In short, the decision to go F2P or Premium is up to each developer, and is a part of their creative process. If they choose poorly, the game suffers, and that's on the shoulders of the devs, NOT on the monetization model itself. For example, if a dev completely redoes their RTS game to work more like Clash Royale but screws over their game balance in the process, that's their fault for making that decision. Sure, you could argue that they thought that Clash Royale-type games are the only way RTS survives as a genre in this day and age, but the dev could have put aside those thoughts and simply focused on making a good RTS game, regardless of the market conditions. Sure, it would suck if they didn't get the audience or the revenue of Clash Royale for such a hypothetical original vision, but that's up to the marketing abilities of the dev and the response of their target audience. Again, the problem isn't the method itself; the problem is how it is used, and that is something only developers have control over.

        2.) "A lower bar for industry quality overall. Shoving 'free stuff' at consumers never = improved quality."

        By that logic, creating demos should not have been demanded from gamers years ago, as demos are free stuff shoved at them as well, and those demos "obviously" lowered the quality of all games in the industry /sarcasm.

        Besides, I never suggested that all F2P games were masterpieces. I pointed out, though, that there is a huge audience for F2P games regardless of their quality, and that if Premium is to survive it must take some of that audience away from F2P. Premium games do this by doubling down on what they are good at, refining what it means to be "Premium" and making that initial purchase not only worth it, but satisfying.

        Premium as a monetization model must evolve or die, and Premium game devs would rather evolve the model than let it die. That makes Premium games better for consumers as Premium game devs make better games than they would otherwise, and that in turn signals to F2P devs that "Hey, Premium's making a comeback, we better step up our game or else we'll start losing our audience" and thus pushes the average quality of F2P up as a result.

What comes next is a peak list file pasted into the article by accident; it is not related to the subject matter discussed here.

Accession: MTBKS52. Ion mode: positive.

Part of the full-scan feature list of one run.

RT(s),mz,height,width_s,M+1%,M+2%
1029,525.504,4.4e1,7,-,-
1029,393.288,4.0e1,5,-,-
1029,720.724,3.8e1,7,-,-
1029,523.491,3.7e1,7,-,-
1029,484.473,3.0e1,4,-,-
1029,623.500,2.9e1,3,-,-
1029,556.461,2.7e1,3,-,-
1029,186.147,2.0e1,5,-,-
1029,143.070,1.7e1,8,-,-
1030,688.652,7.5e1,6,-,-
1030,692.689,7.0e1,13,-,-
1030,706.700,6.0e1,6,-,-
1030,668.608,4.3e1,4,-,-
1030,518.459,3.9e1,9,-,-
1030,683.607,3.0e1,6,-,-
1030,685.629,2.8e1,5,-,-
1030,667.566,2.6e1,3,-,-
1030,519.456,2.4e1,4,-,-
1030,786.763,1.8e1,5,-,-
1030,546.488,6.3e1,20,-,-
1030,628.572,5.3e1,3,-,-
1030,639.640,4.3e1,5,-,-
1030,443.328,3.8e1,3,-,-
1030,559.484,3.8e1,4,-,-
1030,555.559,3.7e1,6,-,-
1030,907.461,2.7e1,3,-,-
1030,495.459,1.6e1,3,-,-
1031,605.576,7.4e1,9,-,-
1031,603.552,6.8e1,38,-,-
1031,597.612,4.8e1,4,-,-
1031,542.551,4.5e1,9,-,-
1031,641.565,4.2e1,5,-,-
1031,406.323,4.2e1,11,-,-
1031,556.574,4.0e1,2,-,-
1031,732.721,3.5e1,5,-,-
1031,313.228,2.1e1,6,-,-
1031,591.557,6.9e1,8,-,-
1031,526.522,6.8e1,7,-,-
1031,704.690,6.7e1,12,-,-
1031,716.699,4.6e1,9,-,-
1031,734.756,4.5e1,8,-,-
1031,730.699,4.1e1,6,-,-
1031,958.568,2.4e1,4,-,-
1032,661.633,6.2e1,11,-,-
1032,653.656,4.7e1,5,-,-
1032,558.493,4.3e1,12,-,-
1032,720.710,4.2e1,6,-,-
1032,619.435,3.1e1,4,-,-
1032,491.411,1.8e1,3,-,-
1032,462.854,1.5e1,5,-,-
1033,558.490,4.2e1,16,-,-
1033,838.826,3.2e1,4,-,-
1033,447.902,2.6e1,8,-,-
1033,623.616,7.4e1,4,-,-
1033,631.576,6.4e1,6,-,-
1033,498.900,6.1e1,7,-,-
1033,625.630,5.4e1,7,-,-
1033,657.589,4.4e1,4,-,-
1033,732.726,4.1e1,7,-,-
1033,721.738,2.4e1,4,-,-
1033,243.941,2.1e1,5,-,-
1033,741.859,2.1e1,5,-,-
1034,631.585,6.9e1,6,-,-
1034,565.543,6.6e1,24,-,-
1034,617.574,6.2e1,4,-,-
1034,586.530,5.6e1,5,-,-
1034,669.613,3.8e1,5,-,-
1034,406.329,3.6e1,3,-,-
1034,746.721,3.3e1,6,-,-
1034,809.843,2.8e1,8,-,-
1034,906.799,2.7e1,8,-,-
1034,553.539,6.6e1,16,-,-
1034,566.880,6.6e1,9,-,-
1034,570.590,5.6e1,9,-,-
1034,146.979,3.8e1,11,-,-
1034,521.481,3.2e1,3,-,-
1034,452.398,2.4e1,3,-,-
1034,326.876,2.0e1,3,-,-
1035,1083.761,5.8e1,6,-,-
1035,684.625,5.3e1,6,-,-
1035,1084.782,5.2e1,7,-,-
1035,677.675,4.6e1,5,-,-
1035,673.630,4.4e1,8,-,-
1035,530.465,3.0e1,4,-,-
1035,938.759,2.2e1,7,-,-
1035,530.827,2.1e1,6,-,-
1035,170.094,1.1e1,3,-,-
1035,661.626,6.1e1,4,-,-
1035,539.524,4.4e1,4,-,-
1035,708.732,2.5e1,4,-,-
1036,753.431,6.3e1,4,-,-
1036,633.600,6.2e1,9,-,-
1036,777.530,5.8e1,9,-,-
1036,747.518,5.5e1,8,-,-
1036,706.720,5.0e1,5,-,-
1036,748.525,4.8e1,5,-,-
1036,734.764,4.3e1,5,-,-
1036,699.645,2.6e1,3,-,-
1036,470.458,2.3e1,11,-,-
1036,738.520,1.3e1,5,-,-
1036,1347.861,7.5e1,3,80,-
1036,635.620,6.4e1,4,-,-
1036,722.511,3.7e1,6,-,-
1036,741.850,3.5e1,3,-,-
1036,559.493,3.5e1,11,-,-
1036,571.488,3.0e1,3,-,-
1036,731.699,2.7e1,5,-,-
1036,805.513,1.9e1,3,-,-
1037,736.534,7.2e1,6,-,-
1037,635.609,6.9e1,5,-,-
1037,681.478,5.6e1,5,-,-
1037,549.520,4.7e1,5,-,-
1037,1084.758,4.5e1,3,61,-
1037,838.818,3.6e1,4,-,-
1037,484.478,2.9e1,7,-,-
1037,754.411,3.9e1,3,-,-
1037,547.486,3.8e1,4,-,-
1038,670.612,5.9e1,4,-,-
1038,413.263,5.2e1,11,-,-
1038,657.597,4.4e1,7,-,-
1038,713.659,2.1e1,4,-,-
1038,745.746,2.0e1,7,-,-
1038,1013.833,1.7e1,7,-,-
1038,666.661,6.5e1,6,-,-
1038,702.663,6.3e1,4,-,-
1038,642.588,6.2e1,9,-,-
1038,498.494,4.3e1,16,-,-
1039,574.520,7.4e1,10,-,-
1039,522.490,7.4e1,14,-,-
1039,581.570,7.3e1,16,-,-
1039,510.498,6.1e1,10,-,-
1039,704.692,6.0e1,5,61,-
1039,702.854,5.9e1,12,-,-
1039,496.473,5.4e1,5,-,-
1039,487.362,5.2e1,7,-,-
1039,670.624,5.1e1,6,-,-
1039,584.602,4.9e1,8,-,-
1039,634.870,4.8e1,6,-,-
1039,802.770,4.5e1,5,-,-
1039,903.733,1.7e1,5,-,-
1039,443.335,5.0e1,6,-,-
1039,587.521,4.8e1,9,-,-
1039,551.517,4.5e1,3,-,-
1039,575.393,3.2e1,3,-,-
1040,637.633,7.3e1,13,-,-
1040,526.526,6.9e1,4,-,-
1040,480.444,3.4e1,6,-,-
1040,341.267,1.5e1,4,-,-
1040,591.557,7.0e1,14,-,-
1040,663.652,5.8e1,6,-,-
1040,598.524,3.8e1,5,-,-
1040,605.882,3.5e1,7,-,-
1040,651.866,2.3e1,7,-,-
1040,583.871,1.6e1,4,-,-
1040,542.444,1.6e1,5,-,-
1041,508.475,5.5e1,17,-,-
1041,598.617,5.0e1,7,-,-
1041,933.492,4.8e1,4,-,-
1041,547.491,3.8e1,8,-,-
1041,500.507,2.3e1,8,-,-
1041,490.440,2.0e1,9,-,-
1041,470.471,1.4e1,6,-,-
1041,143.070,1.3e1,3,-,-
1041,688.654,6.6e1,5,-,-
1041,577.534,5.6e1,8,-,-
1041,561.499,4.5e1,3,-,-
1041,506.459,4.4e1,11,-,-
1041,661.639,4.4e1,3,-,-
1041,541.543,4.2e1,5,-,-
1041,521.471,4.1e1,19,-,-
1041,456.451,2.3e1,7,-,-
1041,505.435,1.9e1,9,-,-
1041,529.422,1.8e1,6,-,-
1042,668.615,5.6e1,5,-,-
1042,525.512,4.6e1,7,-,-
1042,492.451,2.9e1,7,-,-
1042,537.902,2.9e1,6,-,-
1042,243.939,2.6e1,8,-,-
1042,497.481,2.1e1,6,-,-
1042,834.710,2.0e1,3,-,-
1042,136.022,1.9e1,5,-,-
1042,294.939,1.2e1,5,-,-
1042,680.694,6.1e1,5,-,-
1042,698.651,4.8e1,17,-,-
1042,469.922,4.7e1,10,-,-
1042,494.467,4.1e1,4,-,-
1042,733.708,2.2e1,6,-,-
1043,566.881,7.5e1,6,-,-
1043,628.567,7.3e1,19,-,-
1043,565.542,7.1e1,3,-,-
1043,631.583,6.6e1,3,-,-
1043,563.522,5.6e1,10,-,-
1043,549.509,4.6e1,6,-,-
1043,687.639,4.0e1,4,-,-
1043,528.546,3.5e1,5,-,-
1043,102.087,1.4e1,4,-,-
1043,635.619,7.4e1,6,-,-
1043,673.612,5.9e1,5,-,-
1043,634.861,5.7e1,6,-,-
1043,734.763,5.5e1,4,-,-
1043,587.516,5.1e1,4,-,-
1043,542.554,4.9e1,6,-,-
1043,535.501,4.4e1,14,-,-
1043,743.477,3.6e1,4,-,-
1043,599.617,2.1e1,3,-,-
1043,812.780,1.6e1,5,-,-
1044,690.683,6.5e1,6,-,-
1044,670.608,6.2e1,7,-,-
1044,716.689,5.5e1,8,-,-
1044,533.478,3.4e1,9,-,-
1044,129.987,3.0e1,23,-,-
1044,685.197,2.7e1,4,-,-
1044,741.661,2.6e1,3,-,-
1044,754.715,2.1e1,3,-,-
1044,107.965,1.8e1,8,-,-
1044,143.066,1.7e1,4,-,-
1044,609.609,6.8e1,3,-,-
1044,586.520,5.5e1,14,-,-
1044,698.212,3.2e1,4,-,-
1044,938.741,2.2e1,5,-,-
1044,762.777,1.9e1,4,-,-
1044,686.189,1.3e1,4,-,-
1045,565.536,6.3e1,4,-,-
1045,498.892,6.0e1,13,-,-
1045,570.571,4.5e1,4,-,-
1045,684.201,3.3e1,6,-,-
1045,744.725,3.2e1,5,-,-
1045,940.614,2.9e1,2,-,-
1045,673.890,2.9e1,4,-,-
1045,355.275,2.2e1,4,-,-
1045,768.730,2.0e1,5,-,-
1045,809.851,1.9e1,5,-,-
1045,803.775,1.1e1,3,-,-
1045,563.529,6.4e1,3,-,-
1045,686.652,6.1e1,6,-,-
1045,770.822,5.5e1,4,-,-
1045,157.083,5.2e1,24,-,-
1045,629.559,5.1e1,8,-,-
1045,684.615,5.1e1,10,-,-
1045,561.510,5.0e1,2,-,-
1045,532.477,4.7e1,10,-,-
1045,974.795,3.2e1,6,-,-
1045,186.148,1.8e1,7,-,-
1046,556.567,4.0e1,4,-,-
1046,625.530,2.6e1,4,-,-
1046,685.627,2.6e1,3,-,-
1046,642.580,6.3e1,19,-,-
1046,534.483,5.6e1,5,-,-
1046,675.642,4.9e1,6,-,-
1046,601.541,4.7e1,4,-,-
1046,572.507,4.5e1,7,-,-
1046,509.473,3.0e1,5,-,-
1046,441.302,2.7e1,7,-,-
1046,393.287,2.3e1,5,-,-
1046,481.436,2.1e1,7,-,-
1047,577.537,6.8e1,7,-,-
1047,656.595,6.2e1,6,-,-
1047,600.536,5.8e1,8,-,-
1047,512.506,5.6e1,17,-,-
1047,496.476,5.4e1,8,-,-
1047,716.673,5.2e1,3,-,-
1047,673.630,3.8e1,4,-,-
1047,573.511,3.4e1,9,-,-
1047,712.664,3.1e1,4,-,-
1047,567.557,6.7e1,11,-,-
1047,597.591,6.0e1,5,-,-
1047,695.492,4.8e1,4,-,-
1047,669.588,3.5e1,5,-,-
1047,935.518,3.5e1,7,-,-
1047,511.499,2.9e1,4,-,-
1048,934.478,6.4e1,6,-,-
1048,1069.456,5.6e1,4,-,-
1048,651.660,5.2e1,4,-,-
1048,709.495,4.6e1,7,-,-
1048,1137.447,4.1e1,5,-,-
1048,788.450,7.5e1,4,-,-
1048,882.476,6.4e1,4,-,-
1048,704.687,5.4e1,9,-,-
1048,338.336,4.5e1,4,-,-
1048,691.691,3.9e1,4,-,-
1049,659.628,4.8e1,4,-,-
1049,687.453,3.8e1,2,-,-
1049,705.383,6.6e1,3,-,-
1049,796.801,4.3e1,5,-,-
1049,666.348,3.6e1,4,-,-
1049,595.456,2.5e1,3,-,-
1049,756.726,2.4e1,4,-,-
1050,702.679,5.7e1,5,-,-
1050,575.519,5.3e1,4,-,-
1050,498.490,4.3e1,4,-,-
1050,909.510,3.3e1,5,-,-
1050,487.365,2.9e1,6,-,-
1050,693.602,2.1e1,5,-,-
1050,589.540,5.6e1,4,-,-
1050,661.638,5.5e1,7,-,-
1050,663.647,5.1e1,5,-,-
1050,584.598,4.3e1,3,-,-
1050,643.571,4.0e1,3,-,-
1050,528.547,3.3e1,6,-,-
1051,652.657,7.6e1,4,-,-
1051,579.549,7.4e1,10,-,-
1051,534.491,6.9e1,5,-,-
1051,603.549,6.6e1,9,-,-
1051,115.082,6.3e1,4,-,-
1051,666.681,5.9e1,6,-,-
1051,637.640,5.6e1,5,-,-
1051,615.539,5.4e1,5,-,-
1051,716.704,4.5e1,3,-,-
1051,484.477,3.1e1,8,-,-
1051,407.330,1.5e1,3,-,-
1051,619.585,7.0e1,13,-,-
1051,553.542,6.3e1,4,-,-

In short, competition is better than annihilation, and as you pointed out, Premium's not dead yet. In fact, there are premium game experiences you cannot get in F2P games, and as long as that exists, F2P will always have competition, and in the long term, both Premium and F2P will get better.

        Oh, and check out any gaming YouTuber with a show similar to the Angry Video Game Nerd, and you'll see that back in the days of 100% premium games, the garbage still drastically overshadows the gems. How else would those YouTubers get all that material unless that material existed back then?

        These points also relate to your third point, but let's continue:

        3. "A trend away from originality and toward homogeneity and glut. Why reinvent the wheel when the shakedown methods for MOBAs/CCGs/Match 3's/RTS's are already so robust?"

        Robust in what way, the churn of new players through the meat-grinder to then be spat back out once they hit the paywall/get sick and stop playing? Those games are garbage, I agree, and tellingly these types of games constantly churn in and out of the lower echelons of the "Top Grossing" lists in the App Store. What sticks is what the audience likes to pay for, and those are almost always the same games, because they have gotten churned by all those other games and they didn't like it, and refused to pay more for them.

        However, there is a flaw in your reasoning, and its name is Supercell. Let's look at this company's games and see if they stopped innovating after they hit it big.